There are so many things to consider when planning and budgeting your new development – it can be easy to miss something and have additional costs creep up and overwhelm you. Using the pre-application advice, and that of a reputable architect, it can help to set out the various stages of the development – from the pre-planning application request, producing plans, undertaking survey work, submitting a formal planning application and then getting on with the development itself! Getting to grips with all the various stages and then getting quotations can help ensure your project is financially feasible.
(3) Not planning ahead with appropriate timescales
Many types of ecological surveys can only be undertaken during specific months of the year – it’s not possible to survey for active bats or reptiles if they’re not active!
For us ecologists, it can be heart-breaking to tell someone just after the end of the main bat survey period that they need to wait until next year for their survey. Especially when we know that the client hasn’t prepared for this eventuality and that it will significantly impact their budget and timetable, but we are bound by certain survey guidelines.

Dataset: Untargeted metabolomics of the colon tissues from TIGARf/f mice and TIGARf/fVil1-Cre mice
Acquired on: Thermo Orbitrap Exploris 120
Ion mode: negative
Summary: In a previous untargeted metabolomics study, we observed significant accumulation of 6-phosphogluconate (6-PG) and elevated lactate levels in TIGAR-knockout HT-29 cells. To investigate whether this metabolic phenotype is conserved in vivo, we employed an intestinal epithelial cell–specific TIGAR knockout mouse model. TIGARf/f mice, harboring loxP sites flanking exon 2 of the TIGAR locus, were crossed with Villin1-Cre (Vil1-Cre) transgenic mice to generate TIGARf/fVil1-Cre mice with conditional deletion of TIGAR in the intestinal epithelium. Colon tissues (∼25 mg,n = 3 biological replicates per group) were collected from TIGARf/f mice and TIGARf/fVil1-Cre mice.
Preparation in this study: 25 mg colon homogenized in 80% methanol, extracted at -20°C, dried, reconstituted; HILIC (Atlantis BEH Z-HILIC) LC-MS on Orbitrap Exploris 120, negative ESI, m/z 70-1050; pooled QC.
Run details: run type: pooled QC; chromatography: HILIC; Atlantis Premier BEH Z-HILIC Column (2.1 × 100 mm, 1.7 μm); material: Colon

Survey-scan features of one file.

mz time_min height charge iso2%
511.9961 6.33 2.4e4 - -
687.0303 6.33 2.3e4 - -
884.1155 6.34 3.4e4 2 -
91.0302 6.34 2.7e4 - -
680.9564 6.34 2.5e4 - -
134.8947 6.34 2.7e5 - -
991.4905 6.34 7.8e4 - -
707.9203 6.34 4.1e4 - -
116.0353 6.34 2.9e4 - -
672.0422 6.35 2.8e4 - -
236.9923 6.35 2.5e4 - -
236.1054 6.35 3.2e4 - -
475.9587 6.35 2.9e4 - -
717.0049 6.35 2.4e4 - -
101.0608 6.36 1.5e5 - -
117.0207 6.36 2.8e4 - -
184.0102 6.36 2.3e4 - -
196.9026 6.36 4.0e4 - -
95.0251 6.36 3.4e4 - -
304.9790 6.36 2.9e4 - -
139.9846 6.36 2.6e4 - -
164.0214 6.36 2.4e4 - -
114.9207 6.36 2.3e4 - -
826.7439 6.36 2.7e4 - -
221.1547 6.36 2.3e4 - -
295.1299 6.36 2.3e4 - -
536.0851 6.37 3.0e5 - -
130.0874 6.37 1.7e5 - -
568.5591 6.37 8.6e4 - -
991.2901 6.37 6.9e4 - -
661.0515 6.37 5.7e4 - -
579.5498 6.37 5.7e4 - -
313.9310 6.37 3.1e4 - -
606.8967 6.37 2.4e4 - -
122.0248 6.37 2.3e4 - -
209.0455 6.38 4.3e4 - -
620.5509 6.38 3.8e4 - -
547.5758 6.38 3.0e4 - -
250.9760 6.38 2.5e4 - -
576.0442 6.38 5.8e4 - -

Other times, after the ecological surveys have been undertaken and planning permission has been granted, it may only be possible to undertake works at certain times of the year under a protected species licence. And applying for a licence can be a long process too – for example, Natural Resources Wales (NRW) and Natural England (NE) can take up to 30 working days to process an application, but you can only apply once you have received your planning permission. In addition, if the licensable works take longer than anticipated, you would need to apply for licence amendments. You can read our guide for applying for a protected species licence here.